Seventh-day Adventists File Suit Over Door-to-Door Solicitations
BIRMINGHAM, Ala.—Seventh-day Adventists have filed a federal lawsuit challenging the constitutionality of two ordinances in an Alabama city that the church says bars it and other religious groups from door-to-door solicitations unless they first register and pay license fees.
The lawsuit was filed after a member of the church's Summer Student Missionary Program was ticketed in June by a police officer for selling books door-to-door without a City of Alabaster permit, the lawsuit states. After the citation, the group suspended its program in Alabaster, which is about 20 miles south of Birmingham.
"The City of Alabaster has enacted two sweeping ordinances that unconstitutionally restrict the exchange of beliefs and religious principles within the Alabaster city limits," the lawsuit states. The ordinances were enacted in 1994.
The lawsuit seeks a court order that declares the ordinances unconstitutional and bars the city from enforcing them.
U.S. District Judge Karon O. Bowdre has set a hearing in the case for July 18.
Efforts to reach Alabaster Mayor David Frings or attorneys representing the city were unsuccessful.
Todd R. McFarland, associate general counsel with the General Conference of Seventh-day Adventists in Maryland, said that the church has had police officers in other cities ticket student missionaries under similar laws in those places. But they can work it out with the city on most occasions, he said.
In the case of Alabaster, they weren't able to work out a solution and filed the lawsuit Friday, McFarland said. It is the first lawsuit of its type—regarding door-to-door solicitations—filed by the church in at least a decade, he said.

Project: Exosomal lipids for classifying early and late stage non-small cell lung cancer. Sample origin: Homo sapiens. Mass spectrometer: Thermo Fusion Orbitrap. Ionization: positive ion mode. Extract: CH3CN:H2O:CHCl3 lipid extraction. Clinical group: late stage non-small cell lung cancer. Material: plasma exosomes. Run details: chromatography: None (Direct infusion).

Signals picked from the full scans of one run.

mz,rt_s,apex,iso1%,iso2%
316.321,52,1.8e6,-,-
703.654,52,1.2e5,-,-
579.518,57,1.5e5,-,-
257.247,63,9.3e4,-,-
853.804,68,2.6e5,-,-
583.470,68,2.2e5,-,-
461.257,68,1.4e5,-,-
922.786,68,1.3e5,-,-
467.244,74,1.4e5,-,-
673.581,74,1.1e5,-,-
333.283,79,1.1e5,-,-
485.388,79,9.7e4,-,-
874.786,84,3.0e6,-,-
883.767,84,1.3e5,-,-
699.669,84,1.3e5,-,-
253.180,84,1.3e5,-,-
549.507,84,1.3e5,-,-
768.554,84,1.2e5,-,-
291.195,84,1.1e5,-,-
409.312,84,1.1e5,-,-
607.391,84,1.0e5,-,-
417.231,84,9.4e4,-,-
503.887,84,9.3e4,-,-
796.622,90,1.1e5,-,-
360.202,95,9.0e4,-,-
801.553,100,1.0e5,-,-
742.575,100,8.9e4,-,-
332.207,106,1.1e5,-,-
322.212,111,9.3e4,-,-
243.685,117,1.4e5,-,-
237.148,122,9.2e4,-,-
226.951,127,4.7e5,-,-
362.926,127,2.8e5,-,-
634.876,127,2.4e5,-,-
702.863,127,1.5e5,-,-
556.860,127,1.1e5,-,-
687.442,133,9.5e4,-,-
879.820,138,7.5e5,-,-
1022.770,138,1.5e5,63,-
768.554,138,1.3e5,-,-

Under the Summer Student Missionary Program, the lawsuit states, teams travel to a predetermined destination and canvass door to door. The teams offer free literature about the Seventh-day Adventist faith, engage in evangelism and solicit charitable donations to help support the program.
The church in April had sent the Alabaster Police Department a letter explaining its program.
"On constitutional grounds, we must respectfully decline to seek any permit or license. We feel no government has the right to require and order payment of fees or take for the purpose of engaging in this door-to-door ministry," the church's letter said.
Two Alabaster ordinances place restrictions on any person or group engaged in pamphleteering or solicitation anywhere in the city, according to the lawsuit. One is a business license permit ordinance and the other is a solicitation ordinance, according to the lawsuit.
The lawsuit states that Alabaster has a lengthy and financially burdensome solicitation permit process, which includes review by a city council-appointed committee and the potential for a public hearing.
"These ordinances directly target, and impose a prior restraint upon, speech afforded the highest levels of protection by the First Amendment," the lawsuit states. "Courts have routinely rejected governmental efforts to impose this sort of sweeping prior restraint on speech, and particularly so when the speech involved lies at the very core of our constitutional system."
Kent Faulk writes for The Birmingham News in Birmingham, Ala. Via RNS.
Door-to-door solicitor photo, EdBockStock / Shutterstock.com